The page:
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Research Project: Development of Engineering Tools for the Design and Rehabilitation of Safe, Efficient Embankment Protection Alternatives, Hydraulic Structures, and Channels


2022 Annual Report

Objective 1: Improve the WinDAM model to predict the erosion of complex embankment geometries and composite materials, and the allowable overtopping flows for alternative materials, including articulated concrete blocks or riprap integrated with vegetation. Subobjective 1A: Quantify the impact of complex vegetated embankment geometries on erosion process during overtopping including: convergence zones at the intersection of the earthen embankment and valley walls and embankment berms and toes. Subobjective 1B: Quantify the impact of changes in soil materials (specifically zoned vs. homogenous) on erosion processes and rates of earthen embankment erosion and breach. Objective 2: Develop engineering guidance to determine hydraulic performance of alternative stepped chute designs. Subobjective 2A: Develop guidelines for alternative step and/or chute geometry for stepped chutes constructed over existing earth dams. Subobjective 2B: Improve engineering design guidance for stilling basin design for stepped chutes. Objective 3. Engage Missouri River Basin stakeholders through our University of Missouri Research and Extension partners to characterize water resource managers’ and producers’ behavior, attitudes, and economic considerations with respect to irrigation water use, conservation, and flood mitigation; and to introduce them to analytical based decision aides for evaluating new technologies, best management practices, and cost-benefit assessment. Objective 4. Develop holistic stochastic optimization models, risk assessment, and decision support tools to improve sustainable agriculture production water management practices, while enhancing long-term landscape health in temperate environments. These models will focus on water availability, water storage, and flood mitigation with dynamic economic assessments. This objective will be met through a collaborative effort between HERU and our University of Missouri partners.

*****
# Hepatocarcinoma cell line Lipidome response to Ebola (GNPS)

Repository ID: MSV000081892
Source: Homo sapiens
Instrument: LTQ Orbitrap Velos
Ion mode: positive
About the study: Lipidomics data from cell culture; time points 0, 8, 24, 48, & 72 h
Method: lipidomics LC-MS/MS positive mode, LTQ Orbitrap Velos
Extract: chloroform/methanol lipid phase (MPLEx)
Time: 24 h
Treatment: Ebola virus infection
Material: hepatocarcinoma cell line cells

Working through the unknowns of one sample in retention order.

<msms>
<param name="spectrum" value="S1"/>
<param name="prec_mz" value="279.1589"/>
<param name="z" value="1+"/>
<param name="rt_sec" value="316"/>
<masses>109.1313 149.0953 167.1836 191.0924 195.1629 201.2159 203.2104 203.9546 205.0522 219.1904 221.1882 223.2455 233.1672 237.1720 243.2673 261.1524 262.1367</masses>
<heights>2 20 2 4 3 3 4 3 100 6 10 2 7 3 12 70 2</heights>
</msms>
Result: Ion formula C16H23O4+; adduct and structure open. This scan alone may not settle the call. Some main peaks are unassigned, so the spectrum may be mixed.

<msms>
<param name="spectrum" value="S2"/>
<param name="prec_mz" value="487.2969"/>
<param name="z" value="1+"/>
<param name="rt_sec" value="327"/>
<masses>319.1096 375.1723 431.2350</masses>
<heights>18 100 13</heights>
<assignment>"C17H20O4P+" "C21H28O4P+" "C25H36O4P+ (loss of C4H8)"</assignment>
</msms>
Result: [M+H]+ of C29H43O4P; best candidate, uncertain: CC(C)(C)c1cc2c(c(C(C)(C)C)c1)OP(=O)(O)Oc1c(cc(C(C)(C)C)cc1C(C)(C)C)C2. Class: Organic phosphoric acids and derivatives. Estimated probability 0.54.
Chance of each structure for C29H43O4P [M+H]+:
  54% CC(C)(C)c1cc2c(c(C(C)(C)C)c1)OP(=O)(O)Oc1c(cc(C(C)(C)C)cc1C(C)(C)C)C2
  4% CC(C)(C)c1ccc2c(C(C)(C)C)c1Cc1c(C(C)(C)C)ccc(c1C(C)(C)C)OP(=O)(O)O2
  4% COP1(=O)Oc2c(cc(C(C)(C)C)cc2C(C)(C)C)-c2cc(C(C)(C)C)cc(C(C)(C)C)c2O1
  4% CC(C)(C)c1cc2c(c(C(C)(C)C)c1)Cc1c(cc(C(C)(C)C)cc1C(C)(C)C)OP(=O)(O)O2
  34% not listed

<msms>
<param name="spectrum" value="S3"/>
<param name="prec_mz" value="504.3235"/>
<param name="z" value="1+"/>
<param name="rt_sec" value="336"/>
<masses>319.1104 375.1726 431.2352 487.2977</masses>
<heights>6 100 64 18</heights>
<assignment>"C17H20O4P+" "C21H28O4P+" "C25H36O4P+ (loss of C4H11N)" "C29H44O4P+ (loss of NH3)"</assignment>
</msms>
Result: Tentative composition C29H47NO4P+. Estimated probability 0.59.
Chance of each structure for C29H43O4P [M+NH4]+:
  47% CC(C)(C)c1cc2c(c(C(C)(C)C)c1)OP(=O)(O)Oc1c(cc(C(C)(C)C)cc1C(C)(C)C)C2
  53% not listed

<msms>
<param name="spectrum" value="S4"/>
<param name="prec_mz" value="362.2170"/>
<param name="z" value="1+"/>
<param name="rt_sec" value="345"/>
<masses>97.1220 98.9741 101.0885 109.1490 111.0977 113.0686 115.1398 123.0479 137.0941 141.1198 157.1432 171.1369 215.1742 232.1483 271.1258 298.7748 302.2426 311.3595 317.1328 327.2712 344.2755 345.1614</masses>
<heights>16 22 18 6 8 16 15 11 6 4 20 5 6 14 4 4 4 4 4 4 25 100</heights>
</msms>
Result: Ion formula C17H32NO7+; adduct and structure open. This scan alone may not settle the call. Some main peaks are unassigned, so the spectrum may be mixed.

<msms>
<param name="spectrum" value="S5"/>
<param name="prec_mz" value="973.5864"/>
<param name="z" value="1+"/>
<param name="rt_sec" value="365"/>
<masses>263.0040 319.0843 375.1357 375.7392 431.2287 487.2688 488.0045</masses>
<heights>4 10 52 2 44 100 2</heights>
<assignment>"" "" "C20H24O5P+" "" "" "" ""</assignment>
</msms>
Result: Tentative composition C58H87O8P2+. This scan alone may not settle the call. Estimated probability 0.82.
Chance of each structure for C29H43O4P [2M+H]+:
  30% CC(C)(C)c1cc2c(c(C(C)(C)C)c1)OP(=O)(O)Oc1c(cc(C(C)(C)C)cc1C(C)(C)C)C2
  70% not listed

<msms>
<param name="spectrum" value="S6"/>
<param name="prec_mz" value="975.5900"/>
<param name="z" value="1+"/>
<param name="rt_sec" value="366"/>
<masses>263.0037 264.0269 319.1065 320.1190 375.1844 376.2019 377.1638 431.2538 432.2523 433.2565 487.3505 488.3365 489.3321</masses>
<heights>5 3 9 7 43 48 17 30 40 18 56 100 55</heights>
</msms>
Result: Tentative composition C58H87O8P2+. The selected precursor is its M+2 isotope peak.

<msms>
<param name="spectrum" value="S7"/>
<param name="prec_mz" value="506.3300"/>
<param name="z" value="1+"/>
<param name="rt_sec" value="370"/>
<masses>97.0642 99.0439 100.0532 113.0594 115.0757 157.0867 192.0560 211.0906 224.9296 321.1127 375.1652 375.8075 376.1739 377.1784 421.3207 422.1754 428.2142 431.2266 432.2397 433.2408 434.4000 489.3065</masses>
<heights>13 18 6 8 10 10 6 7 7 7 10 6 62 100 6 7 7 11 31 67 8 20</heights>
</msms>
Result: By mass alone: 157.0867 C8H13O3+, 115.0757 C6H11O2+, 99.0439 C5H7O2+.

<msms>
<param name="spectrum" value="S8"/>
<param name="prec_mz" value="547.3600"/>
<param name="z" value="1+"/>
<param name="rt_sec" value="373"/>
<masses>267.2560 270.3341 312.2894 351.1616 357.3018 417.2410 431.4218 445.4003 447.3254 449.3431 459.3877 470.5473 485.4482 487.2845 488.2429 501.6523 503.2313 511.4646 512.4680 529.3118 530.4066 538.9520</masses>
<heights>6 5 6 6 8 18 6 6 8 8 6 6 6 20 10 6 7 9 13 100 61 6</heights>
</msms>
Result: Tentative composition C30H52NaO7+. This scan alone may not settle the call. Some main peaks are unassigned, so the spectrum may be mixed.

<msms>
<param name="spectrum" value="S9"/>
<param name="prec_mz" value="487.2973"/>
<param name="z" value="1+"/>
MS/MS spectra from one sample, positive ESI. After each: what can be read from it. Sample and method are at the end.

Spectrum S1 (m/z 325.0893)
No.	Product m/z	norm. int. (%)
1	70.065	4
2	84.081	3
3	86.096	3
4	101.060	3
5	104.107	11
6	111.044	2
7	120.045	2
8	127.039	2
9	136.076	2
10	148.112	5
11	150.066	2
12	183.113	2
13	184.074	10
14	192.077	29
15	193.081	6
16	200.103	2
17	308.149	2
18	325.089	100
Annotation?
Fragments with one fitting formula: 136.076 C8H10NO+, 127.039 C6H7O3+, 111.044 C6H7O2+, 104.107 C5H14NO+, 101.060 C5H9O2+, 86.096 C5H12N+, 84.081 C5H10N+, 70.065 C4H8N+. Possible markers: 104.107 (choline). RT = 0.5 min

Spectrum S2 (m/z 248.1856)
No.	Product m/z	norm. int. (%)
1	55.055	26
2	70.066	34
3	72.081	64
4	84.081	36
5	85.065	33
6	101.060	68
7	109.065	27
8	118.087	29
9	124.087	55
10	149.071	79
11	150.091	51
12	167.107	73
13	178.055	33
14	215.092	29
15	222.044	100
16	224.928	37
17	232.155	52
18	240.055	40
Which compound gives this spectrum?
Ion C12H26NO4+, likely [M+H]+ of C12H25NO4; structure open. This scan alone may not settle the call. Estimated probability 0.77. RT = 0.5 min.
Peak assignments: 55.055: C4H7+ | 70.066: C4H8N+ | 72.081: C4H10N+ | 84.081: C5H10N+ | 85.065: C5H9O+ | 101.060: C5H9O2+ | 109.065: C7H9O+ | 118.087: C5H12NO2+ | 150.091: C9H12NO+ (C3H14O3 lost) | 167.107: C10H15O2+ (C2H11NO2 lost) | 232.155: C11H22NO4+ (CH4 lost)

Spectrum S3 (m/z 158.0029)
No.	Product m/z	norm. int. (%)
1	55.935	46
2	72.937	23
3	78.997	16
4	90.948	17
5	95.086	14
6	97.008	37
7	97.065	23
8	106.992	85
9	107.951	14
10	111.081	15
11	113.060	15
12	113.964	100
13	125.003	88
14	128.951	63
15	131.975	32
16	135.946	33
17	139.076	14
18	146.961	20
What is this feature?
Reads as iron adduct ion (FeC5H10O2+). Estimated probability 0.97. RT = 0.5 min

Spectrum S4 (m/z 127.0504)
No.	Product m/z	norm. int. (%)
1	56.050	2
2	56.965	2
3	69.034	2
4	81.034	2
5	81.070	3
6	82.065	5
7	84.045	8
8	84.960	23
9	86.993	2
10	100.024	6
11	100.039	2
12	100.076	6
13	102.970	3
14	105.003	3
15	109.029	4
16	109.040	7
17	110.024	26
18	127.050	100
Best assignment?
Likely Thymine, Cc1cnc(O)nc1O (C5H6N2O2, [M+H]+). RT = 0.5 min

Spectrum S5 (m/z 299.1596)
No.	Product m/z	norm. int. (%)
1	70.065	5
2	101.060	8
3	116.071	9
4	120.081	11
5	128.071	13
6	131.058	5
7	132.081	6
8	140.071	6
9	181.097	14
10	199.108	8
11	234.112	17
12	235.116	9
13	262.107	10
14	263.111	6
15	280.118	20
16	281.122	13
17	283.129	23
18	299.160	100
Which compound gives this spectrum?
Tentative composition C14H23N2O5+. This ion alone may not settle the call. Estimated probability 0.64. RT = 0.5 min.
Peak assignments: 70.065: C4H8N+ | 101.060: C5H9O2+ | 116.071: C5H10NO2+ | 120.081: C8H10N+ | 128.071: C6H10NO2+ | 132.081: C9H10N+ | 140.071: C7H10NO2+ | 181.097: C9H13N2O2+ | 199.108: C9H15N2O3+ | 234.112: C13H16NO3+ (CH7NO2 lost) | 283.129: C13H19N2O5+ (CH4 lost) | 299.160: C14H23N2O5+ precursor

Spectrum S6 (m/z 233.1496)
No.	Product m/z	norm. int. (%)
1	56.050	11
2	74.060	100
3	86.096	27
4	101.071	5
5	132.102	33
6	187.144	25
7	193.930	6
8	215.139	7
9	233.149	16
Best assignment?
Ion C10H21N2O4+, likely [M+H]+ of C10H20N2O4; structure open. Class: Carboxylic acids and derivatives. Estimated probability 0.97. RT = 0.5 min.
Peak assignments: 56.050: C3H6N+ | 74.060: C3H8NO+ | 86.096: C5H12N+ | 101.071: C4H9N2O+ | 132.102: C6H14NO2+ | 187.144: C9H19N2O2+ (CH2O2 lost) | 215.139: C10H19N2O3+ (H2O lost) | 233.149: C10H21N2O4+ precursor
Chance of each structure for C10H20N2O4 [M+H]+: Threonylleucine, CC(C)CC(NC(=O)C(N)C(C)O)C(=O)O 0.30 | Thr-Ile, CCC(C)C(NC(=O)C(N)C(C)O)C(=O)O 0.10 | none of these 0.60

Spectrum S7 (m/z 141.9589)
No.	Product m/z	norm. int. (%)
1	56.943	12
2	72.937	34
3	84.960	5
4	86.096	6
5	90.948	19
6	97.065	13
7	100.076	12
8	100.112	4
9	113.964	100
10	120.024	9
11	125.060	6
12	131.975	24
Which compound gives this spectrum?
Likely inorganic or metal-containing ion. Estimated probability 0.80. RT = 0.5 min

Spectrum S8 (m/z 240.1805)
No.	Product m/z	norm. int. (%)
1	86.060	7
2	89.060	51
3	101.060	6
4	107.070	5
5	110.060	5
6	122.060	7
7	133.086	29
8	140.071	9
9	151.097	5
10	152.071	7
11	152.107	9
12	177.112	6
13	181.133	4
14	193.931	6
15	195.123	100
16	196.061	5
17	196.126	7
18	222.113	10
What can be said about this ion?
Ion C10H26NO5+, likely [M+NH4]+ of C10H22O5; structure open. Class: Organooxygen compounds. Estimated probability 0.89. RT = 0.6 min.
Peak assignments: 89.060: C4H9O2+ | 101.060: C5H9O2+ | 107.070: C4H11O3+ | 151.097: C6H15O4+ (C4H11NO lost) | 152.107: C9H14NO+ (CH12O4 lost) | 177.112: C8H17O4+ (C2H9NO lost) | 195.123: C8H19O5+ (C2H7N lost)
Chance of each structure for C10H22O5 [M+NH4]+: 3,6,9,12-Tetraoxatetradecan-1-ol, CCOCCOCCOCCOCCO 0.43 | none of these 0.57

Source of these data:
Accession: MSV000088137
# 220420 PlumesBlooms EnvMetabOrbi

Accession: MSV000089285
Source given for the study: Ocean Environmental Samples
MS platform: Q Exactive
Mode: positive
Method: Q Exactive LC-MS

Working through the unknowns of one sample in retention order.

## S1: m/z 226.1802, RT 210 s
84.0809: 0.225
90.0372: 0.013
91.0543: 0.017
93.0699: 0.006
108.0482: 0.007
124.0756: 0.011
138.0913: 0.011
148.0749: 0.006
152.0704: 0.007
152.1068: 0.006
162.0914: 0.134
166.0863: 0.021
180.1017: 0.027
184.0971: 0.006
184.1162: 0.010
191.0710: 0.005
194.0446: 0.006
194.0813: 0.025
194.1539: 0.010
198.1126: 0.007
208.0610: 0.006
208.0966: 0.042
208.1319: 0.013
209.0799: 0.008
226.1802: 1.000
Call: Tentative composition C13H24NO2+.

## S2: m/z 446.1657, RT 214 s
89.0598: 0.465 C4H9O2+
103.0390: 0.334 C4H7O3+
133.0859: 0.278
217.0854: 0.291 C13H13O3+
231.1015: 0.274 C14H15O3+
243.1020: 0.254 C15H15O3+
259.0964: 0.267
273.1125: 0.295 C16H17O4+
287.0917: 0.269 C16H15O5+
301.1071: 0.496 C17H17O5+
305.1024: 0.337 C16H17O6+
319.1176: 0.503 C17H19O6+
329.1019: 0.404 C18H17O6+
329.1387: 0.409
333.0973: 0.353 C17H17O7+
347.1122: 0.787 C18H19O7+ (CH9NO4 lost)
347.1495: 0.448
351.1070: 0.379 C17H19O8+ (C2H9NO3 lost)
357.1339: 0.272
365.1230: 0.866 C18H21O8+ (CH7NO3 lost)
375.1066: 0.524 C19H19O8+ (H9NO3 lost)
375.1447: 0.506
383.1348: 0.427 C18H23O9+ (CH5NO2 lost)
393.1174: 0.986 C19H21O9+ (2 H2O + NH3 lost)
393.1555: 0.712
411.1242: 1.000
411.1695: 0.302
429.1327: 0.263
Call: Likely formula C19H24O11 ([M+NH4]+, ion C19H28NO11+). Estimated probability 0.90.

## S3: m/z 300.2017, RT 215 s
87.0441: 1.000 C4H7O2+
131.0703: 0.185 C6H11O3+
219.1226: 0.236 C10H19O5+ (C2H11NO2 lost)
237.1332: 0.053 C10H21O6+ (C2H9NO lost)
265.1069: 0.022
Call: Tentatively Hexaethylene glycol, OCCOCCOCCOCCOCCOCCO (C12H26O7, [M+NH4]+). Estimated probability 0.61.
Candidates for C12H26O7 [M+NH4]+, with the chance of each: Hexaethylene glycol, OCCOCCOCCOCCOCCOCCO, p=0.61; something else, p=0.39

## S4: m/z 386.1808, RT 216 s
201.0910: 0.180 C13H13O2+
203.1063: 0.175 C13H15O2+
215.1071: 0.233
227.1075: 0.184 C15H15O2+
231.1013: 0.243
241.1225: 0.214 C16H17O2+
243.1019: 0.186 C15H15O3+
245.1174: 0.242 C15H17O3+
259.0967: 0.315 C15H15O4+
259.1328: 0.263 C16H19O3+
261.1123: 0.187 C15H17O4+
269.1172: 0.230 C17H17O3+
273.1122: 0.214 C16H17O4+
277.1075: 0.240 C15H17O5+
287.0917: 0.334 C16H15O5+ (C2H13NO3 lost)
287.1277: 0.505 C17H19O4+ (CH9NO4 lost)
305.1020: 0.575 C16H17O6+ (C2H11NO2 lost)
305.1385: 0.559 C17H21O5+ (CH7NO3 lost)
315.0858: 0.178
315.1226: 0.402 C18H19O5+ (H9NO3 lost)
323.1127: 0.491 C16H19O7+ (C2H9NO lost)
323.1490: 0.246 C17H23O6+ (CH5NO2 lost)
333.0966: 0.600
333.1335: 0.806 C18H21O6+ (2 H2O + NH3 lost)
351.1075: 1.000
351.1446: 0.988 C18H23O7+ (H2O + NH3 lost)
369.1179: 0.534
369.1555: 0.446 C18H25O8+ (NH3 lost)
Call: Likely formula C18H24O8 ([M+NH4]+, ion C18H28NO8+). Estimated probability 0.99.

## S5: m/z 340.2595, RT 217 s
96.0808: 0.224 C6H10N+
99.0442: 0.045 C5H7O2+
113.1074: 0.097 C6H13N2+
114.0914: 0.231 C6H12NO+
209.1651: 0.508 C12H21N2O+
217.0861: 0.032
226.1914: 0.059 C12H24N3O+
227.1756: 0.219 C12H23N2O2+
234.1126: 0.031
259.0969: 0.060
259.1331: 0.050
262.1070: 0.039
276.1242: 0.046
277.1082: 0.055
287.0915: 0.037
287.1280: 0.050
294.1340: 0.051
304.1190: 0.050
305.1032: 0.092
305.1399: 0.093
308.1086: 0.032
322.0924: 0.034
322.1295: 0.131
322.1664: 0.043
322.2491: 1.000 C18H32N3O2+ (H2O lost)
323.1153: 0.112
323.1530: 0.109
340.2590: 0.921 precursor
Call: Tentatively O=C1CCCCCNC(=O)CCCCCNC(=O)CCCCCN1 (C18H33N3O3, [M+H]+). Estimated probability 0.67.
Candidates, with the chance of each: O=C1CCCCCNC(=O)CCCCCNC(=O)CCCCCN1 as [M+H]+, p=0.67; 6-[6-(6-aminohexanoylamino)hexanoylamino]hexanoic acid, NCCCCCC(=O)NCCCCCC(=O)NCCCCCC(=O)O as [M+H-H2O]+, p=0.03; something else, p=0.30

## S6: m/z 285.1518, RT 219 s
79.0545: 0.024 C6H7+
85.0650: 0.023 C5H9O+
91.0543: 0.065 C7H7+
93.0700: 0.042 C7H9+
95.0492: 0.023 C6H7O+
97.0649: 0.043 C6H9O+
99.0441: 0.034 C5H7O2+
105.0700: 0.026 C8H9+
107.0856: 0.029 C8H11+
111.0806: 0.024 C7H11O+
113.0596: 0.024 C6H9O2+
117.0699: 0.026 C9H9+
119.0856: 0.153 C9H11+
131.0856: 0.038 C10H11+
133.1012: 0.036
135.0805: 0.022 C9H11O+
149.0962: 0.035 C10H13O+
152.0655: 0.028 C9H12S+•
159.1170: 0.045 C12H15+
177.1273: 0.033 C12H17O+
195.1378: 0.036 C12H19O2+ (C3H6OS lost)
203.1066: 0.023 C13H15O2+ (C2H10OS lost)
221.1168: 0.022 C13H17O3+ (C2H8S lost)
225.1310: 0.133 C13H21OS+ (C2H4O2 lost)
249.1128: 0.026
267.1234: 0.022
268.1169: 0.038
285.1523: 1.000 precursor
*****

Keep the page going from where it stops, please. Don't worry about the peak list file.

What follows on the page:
Large-scale physical model testing on intergraded surface protection (i.e. vegetation or vegetation integrated with riprap and/or ACBs) of steep embankment channels coupled with data from vegetated channel databases will be used to develop knowledge on erosion of complex embankment geometries (i.e. berms and convergence zones) and the materials (i.e. vegetation, riprap, and/or ACBs) intergraded within the embankment as surface protection. Large and small-scale models will be used to evaluate and to develop knowledge of fundamental processes and rates of erosion of zoned embankment materials. These tests will provide knowledge to develop key algorithms related to earthen embankment erosion. Large and small-scale physical models will be used to develop knowledge on the affect step and/or chute geometry has on the design of stepped chutes and stilling basins. Data from these physical models will be used to develop new relationships and/or tools or expand the use of existing technology for embankment erosion prediction and spillway and stilling basin design. USDA-ARS HERU scientists will collaborate with other ARS, government, university, international scientists, and consultants to carry-out these objectives. Research results will be integrated into new or existing evaluation tools, software, design criteria, and management practices; thereby, allowing for the continued service and increased benefit of our nation's multi-purpose agricultural infrastructure.

Progress Report